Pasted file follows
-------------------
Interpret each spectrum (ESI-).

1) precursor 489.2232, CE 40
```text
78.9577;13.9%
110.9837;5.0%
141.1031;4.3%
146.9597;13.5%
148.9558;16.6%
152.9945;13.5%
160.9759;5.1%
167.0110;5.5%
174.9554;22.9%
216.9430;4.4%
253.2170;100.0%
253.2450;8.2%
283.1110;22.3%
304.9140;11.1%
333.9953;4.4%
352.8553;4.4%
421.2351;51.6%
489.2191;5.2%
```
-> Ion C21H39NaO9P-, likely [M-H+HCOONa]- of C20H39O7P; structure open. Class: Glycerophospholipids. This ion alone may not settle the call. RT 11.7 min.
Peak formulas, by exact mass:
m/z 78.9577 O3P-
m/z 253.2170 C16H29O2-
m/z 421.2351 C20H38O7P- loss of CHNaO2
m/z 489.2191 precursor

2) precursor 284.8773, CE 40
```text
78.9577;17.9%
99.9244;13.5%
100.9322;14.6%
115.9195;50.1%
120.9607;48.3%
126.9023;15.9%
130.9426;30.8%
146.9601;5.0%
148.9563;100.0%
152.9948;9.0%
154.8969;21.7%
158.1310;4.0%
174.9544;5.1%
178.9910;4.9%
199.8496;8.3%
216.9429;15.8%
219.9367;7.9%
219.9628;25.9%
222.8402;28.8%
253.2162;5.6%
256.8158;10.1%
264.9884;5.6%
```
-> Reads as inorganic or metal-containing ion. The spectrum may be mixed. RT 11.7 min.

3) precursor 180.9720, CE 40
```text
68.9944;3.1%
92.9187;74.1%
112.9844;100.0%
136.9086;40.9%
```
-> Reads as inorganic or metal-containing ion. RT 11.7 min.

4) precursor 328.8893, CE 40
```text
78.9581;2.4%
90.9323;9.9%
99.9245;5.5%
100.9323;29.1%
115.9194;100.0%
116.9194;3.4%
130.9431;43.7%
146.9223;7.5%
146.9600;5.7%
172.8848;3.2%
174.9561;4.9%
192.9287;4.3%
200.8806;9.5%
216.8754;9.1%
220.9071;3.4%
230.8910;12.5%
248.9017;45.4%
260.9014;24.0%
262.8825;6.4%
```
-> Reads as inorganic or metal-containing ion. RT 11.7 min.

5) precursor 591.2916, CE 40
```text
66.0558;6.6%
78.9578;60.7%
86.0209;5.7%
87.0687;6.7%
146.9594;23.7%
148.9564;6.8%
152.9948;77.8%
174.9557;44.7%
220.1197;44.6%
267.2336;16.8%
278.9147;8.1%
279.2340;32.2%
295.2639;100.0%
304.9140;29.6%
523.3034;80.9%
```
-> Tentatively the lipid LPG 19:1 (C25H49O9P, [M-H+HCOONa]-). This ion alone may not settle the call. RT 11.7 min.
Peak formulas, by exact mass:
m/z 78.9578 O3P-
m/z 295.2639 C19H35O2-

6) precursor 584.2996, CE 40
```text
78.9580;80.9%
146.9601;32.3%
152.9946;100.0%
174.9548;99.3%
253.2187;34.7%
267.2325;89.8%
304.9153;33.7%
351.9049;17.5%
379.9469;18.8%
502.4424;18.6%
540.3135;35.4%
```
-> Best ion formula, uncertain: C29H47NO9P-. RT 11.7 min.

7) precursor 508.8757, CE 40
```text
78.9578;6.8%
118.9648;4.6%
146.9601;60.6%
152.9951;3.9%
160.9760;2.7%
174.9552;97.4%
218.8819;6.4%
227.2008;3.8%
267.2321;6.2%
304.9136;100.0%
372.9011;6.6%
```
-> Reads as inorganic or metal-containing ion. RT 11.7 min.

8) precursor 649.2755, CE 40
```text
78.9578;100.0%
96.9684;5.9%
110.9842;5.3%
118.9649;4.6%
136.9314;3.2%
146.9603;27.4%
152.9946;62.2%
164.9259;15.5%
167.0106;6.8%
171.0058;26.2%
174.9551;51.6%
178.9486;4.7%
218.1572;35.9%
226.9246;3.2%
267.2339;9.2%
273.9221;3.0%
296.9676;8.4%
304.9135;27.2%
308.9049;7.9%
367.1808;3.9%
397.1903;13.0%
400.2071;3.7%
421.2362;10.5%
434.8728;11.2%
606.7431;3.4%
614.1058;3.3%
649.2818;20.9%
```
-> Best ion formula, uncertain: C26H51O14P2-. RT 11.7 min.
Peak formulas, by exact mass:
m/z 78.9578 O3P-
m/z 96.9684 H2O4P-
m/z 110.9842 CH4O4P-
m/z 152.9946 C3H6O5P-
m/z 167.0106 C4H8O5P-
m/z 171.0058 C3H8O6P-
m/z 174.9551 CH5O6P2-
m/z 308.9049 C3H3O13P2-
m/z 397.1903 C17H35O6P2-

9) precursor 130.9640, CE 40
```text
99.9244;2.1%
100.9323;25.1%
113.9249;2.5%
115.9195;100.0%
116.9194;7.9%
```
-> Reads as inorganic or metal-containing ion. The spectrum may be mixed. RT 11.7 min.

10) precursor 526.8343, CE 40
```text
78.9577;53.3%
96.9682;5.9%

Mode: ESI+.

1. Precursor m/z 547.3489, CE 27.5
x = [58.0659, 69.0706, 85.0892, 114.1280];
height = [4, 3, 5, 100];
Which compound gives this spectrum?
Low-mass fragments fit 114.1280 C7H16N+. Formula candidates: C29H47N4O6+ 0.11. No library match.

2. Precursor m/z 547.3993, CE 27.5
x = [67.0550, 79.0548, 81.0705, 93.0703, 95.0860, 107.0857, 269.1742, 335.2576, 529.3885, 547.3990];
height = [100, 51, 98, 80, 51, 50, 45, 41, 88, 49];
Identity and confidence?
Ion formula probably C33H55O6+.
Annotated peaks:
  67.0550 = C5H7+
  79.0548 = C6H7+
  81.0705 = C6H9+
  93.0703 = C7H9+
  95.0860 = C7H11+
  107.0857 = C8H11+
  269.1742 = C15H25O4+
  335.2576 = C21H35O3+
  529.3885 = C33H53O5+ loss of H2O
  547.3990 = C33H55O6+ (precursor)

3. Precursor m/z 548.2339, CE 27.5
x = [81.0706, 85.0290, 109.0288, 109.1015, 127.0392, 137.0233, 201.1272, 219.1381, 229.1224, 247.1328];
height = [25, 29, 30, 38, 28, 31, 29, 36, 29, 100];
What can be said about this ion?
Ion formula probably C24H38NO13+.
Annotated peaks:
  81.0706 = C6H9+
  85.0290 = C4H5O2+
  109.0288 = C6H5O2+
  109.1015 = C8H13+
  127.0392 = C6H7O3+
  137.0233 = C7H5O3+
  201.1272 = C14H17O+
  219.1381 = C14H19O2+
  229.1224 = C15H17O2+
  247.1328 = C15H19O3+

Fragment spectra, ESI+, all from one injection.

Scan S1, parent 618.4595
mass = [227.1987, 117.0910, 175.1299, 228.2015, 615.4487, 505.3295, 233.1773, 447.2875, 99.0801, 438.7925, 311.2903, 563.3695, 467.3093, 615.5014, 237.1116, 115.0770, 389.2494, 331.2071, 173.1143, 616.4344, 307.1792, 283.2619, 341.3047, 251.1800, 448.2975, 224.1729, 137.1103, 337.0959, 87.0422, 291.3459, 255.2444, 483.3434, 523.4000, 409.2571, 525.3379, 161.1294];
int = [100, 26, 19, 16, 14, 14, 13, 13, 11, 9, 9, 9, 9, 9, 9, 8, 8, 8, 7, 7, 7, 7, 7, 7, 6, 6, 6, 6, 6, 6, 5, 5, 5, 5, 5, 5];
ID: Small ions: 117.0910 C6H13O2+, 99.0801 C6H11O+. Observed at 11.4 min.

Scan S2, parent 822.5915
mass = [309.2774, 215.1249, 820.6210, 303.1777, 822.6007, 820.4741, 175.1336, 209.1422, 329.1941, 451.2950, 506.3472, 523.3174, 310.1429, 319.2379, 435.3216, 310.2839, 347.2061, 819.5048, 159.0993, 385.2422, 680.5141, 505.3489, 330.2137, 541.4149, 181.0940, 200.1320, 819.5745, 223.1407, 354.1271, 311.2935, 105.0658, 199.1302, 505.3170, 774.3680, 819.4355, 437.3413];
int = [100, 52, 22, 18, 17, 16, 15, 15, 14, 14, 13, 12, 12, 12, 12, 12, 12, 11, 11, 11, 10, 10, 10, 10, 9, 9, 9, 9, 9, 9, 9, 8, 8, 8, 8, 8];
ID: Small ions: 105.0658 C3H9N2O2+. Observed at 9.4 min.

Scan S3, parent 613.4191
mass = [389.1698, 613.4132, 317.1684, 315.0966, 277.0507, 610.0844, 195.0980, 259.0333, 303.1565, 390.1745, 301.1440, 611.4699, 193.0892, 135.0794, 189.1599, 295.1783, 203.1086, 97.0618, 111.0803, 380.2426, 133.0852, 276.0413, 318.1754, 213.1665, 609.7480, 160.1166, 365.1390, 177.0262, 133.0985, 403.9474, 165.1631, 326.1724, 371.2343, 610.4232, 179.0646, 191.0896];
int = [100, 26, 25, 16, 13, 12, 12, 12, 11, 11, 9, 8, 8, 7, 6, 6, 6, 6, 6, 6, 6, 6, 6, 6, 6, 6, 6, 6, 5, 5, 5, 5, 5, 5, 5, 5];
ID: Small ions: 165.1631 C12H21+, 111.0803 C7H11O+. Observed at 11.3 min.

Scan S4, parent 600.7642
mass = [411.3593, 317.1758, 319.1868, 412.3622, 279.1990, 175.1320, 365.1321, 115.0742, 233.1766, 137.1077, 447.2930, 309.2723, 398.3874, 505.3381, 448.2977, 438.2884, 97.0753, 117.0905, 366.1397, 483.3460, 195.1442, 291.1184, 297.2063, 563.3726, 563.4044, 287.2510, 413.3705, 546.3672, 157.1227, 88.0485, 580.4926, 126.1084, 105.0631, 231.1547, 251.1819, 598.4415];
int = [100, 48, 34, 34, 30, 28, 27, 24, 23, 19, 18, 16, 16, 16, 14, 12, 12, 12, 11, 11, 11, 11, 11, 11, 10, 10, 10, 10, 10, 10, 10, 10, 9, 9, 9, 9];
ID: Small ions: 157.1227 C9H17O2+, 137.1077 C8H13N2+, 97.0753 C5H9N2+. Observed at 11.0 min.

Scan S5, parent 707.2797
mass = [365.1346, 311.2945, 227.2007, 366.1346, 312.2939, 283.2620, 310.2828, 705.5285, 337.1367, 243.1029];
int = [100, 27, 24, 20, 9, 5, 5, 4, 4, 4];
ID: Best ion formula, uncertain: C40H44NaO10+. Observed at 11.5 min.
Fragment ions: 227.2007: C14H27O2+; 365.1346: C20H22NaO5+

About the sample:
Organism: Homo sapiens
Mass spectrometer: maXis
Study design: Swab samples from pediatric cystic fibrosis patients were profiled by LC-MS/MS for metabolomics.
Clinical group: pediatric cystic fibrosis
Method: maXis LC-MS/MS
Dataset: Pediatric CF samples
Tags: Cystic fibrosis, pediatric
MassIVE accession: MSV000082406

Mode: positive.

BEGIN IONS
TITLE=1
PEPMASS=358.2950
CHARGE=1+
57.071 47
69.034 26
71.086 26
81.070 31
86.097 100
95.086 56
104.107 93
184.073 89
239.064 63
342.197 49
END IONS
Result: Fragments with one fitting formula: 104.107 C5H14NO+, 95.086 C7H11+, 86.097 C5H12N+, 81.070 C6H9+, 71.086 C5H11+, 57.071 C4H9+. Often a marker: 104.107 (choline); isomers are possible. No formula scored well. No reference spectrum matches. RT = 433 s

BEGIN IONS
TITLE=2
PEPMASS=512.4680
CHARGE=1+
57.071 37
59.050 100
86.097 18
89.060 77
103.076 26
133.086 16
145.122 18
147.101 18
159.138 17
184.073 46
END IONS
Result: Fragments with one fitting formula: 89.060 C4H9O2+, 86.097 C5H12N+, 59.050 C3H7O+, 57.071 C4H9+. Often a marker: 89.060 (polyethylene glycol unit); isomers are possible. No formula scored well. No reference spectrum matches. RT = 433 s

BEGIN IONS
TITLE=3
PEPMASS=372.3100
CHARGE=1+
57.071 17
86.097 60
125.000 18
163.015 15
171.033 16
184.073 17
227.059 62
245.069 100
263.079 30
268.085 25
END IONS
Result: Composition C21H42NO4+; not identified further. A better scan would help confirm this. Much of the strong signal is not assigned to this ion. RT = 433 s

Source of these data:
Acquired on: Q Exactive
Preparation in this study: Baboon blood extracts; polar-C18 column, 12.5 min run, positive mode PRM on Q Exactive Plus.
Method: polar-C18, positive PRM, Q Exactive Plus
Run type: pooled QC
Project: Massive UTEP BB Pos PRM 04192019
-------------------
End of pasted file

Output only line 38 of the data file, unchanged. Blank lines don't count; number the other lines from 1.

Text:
146.9601;5.0%